Tuesday, July 03, 2007

How to Be a Zealot

A few sources discussing zealotry:

Rabbi Berel Wein writes on this week's Parsha:

Pinchas and his behavior become the exception and not the rule in Jewish life and tradition. Zealotry is a very difficult characteristic to gauge correctly. How much are personal quirks involved in such zealous behavior? Jewish history and society is littered by the victims of religious zealotry who were felled by personal attacks clothed in the guise of religious piety and zealotry.


The zealot often covers his own weaknesses and self-doubt by attacking others. That is why the people of Israel questioned the motives of Pinchas in killing Zimri. Because of this, it is obvious that only God, so to speak, could save Pinchas from unwarranted criticism and public disapproval. But in so doing, God, again so to speak, warns us of the dangers of zealotry. He will not step in again to rescue the zealot from public and historical disapproval.

The Mesilas Yesharim in the chapter on Chasidus discusses that the motivation of zealotry originates from love of Hashem :

The third branch of the love of God is jealously - being jealous for the Holy One's Name, hating His enemies and striving to humble them as much as possible so that the service of the Blessed One will be done and His honor magnified. ….It is evident that just as one who loves his friend will not tolerate his being beaten or insulted, but will certainly rise to his defense, so one who loves the Name of the Blessed One will not be able to abide the desecration of His Name (G-d forbid) and the transgression of His mitzvoth. …This is the intensity of the love that one who truly loves his Creator should be able to display. As it is said (Psalms 97:10), "Those who love God hate evil."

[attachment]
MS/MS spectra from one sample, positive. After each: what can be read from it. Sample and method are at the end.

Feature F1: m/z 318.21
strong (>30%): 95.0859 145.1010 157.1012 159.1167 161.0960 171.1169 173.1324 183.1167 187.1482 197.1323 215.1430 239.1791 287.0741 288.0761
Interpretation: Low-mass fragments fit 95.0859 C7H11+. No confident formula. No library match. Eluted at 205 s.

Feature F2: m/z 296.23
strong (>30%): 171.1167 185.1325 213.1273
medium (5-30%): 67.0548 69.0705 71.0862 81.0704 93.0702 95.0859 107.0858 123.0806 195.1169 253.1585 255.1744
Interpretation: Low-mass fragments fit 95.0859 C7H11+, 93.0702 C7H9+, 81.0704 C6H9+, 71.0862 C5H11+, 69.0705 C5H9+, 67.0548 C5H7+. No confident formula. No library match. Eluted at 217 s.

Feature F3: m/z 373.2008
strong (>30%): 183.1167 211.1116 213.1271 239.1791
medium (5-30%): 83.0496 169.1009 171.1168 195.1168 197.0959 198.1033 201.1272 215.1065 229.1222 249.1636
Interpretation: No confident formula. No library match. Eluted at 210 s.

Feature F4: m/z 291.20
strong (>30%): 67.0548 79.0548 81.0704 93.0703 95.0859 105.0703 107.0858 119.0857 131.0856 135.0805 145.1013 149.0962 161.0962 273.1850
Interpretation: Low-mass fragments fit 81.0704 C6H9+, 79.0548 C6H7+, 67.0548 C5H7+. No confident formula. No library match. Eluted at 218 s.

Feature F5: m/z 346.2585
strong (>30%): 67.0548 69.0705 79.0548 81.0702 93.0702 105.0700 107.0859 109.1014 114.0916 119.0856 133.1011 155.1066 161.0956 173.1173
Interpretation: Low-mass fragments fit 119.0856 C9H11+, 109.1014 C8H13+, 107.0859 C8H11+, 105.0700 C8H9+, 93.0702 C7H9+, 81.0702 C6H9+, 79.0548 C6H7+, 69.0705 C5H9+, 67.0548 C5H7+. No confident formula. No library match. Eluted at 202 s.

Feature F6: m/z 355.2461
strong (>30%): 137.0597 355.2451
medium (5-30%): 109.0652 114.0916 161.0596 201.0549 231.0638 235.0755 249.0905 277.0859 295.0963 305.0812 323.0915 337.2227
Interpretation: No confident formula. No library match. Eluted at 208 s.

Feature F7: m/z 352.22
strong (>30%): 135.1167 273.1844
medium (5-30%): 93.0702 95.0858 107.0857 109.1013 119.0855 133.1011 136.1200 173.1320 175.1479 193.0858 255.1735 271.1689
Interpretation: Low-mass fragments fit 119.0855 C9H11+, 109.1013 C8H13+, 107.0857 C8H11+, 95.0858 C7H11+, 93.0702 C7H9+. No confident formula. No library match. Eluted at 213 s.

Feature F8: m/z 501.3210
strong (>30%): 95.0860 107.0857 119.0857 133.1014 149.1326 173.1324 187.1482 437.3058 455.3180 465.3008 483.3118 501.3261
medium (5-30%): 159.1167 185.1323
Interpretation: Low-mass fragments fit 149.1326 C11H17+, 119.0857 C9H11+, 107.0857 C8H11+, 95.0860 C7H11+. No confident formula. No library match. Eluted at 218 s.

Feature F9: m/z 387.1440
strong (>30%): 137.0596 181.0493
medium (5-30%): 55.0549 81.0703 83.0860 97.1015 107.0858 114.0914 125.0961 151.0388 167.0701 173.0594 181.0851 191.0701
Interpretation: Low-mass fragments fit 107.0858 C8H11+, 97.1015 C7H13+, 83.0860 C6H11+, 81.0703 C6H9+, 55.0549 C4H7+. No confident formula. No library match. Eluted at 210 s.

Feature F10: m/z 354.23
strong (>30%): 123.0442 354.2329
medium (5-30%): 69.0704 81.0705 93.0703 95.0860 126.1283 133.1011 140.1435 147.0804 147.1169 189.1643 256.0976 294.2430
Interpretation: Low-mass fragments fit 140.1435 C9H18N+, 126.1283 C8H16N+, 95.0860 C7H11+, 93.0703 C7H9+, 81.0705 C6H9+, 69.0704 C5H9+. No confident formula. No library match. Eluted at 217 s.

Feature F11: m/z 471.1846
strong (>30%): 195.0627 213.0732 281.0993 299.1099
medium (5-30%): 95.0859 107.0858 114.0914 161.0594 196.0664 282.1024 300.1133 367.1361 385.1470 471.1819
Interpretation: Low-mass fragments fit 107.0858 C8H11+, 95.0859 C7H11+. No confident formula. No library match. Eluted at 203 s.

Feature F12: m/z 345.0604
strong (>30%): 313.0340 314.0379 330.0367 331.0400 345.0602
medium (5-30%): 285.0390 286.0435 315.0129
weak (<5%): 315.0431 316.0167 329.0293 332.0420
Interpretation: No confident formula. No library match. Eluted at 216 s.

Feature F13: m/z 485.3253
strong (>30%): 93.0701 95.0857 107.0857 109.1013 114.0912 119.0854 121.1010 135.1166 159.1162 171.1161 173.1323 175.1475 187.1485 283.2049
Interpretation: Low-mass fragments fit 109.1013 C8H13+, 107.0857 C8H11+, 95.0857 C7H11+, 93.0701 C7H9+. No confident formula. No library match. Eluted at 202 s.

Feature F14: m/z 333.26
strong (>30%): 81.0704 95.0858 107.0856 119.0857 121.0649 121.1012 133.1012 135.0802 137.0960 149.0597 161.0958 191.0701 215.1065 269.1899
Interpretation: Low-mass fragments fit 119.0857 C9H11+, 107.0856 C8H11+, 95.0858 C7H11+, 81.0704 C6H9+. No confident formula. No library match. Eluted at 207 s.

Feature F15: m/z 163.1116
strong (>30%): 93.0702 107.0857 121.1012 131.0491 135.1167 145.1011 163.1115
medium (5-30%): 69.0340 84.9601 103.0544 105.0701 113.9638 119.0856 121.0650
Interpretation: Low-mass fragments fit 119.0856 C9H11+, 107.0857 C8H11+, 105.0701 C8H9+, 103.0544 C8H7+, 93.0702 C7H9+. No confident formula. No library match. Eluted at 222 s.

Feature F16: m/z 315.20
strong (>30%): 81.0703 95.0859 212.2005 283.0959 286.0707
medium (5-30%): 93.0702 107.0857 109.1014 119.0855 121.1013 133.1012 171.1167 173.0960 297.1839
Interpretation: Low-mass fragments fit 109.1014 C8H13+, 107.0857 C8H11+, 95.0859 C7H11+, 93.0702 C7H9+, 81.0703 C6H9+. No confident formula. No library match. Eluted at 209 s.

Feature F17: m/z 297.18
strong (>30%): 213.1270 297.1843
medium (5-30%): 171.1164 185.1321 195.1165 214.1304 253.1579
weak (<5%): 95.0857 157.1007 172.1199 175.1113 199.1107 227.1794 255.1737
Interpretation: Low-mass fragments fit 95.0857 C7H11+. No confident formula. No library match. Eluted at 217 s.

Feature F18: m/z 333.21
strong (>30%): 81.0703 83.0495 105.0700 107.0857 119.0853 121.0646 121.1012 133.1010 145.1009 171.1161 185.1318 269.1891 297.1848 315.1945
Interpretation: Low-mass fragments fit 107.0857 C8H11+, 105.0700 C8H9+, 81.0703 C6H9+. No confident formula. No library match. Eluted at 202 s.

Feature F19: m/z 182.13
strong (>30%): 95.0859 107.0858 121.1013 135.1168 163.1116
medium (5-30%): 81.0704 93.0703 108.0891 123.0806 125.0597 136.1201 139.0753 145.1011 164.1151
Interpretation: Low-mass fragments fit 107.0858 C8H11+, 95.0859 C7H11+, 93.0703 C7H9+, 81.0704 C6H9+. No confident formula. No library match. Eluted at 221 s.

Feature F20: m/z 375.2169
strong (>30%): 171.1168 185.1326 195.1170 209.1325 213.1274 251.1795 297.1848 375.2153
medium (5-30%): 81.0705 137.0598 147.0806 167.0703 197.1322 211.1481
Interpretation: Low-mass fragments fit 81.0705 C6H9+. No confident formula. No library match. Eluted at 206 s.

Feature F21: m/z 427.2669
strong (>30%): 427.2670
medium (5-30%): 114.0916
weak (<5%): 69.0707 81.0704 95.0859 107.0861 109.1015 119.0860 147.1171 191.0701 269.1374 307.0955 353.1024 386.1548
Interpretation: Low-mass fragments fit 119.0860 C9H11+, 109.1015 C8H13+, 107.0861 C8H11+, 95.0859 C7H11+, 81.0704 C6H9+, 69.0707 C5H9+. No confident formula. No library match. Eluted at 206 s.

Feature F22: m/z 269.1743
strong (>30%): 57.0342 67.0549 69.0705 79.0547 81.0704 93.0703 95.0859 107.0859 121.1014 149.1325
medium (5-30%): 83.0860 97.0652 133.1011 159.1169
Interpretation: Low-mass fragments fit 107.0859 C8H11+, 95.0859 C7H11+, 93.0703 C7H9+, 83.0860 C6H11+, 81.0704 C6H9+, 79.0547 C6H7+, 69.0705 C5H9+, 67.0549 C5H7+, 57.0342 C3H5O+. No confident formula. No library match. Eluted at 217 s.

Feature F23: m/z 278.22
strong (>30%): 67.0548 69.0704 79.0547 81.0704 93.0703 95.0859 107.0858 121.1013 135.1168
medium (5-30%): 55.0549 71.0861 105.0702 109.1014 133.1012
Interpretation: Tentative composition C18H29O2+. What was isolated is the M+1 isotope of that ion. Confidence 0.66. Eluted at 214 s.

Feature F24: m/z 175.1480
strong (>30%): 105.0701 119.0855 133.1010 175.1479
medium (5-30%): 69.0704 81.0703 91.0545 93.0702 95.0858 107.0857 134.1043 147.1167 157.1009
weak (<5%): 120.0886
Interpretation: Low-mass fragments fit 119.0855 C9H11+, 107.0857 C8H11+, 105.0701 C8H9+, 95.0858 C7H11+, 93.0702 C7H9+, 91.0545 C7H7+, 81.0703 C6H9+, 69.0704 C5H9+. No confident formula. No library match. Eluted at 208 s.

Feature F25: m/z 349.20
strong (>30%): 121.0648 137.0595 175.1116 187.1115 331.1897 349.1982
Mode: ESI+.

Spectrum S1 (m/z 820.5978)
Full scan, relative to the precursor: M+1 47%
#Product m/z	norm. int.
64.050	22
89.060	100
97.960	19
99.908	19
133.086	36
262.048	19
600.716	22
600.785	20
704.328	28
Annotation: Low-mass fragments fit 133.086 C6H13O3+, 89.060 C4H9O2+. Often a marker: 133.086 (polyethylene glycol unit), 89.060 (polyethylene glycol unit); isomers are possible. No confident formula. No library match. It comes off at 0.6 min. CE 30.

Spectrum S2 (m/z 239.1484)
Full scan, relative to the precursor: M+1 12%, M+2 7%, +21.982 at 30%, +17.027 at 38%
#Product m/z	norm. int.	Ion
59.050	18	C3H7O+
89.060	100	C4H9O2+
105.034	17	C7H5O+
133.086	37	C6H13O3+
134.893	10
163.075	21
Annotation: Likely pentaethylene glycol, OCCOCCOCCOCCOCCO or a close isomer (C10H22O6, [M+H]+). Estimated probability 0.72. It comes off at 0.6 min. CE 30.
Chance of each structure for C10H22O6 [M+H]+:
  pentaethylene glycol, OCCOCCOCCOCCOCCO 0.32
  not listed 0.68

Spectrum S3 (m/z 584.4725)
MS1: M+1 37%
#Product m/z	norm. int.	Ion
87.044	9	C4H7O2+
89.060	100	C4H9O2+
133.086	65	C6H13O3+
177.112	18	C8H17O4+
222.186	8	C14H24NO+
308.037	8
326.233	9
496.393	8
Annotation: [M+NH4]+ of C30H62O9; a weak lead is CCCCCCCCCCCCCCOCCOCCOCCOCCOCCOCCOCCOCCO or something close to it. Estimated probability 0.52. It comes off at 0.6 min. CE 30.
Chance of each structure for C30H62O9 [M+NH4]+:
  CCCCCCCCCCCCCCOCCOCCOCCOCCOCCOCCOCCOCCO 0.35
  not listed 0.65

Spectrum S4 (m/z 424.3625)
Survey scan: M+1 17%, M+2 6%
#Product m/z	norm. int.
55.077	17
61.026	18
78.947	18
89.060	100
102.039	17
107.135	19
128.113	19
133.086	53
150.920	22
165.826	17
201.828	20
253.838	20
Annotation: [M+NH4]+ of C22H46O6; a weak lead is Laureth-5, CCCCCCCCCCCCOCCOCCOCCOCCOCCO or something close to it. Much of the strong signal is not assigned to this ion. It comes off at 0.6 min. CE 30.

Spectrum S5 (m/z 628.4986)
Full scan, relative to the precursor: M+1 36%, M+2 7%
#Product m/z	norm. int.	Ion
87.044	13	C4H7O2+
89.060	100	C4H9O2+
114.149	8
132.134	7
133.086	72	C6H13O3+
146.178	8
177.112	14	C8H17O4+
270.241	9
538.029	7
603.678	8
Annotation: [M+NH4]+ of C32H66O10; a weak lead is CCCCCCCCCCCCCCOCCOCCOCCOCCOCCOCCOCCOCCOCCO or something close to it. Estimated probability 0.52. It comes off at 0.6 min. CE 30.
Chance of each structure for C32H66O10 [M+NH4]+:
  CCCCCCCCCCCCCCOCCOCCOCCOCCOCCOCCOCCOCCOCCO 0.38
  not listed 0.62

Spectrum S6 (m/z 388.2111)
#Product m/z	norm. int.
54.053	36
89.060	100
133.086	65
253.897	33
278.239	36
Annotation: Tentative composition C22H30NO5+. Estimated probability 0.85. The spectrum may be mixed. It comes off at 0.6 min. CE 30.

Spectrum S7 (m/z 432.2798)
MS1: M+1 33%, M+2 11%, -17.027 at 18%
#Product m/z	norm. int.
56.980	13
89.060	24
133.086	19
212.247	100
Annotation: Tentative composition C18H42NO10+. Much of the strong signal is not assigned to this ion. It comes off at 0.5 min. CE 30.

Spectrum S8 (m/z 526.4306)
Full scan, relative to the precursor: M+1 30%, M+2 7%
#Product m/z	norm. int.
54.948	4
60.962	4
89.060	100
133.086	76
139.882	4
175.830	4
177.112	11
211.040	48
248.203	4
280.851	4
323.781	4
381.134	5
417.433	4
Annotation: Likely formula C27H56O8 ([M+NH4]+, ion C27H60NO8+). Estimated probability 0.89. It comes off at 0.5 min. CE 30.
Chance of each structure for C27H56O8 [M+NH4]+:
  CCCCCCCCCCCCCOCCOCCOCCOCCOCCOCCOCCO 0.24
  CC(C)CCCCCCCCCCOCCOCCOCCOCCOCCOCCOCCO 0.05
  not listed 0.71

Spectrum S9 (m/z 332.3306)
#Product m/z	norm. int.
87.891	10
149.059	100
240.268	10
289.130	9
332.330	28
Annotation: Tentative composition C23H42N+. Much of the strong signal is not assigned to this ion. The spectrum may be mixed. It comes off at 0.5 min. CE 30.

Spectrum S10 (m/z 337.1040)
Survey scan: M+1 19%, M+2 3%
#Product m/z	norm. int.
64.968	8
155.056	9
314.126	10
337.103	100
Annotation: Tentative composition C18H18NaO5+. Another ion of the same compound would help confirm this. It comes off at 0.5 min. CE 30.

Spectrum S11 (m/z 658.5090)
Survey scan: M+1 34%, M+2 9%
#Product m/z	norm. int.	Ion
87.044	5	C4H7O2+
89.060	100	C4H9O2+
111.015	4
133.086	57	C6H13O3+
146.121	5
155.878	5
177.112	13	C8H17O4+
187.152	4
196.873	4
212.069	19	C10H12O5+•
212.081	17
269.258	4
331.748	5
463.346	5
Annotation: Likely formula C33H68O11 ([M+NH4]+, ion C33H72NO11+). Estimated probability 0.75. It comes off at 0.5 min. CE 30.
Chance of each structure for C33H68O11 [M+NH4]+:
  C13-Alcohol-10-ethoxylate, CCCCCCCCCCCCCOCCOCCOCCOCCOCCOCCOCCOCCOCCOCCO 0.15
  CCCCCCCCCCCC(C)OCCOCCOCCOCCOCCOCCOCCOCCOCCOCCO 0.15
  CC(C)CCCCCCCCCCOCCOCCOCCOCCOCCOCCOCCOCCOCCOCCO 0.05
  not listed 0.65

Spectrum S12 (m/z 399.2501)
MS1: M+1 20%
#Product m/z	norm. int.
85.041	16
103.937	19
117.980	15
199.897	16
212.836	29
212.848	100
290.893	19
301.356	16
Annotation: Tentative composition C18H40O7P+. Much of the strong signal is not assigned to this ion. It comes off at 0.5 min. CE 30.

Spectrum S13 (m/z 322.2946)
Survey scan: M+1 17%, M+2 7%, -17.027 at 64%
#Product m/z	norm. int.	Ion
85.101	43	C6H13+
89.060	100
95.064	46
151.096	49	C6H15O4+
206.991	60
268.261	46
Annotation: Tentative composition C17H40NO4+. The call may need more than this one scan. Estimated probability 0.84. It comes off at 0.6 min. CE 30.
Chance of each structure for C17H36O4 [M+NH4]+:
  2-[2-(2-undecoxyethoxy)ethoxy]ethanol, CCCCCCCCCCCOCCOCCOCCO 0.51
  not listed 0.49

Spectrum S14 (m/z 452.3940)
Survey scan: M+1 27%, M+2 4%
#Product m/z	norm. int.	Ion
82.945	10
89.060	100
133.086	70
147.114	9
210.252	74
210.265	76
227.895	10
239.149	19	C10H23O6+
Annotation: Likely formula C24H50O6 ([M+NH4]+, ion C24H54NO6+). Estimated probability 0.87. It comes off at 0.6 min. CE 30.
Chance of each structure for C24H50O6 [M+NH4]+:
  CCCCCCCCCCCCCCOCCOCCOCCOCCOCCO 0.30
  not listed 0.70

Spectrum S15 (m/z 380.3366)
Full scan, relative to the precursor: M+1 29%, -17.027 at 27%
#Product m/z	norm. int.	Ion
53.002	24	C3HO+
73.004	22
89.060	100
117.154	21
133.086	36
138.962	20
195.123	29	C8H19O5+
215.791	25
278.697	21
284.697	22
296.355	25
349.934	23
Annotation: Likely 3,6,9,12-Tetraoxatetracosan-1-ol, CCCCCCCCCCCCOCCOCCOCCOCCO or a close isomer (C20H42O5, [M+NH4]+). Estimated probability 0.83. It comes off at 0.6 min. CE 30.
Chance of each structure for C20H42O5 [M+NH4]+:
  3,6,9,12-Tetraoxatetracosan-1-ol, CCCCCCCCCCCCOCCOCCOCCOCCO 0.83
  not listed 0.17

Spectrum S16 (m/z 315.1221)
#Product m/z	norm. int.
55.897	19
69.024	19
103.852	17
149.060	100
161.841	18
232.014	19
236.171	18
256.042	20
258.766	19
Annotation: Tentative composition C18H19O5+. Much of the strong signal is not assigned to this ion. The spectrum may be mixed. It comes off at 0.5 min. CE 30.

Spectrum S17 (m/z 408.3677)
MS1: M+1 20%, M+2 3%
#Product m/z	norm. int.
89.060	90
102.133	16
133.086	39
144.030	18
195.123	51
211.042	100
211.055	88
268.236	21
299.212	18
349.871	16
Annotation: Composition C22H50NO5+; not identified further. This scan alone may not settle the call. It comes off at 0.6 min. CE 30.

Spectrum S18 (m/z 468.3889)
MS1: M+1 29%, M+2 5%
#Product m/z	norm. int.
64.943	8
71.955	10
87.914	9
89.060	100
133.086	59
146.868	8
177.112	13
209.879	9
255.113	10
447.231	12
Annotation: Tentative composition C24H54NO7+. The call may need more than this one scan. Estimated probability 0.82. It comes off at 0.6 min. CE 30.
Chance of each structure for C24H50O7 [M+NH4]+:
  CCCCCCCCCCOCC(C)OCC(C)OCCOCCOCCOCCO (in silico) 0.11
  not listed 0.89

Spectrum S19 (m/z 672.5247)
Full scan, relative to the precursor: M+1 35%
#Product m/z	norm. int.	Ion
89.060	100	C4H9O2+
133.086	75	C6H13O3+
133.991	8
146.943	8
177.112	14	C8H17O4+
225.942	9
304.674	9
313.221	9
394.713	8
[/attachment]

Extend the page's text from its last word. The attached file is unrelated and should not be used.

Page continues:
Also related(further in the perek):

The true motivation, which is common to Saints, who have exerted themselves and persevered to acquire it, is to serve solely for the purpose of magnifying and extending the honor of the Master of Blessed Name. One will serve for this end only after he has grown strong in love for the Blessed One, and longs and lusts for the magnification of His honor, and is pained by anything which detracts from it. He will hope that he is at least doing his part towards magnifying the honor of the Blessed One and he will wish that all others possessed this aspiration. The shortcomings of others in this respect will pain and grieve him, not to speak of his own unintentional and accidental lapses and those resulting from his natural weakness, which makes it difficult for him to constantly protect himself against sin, as it is stated (Ecclesiastes 7:20), "A man is not righteous in the land, who will do good and not sin."

And finally, Rabbi Leff writes:

Rabbi Chaim Brisker pointed out that there are two types of zealots - one praiseworthy and one not. They can be compared to a housewife and a cat. The housewife and the cat both want to rid the the house of mice. There is only one difference: the housewife hopes there will never be another mouse to eliminate; the cat is hopeful that there will be many more mice.

Before we are zealous to attack the evils of the world, let us make sure that we are acting as housewives not as cats, so that we can merit through our ways of pleasantness to attract our estranged brothers to Torah and mitzvos.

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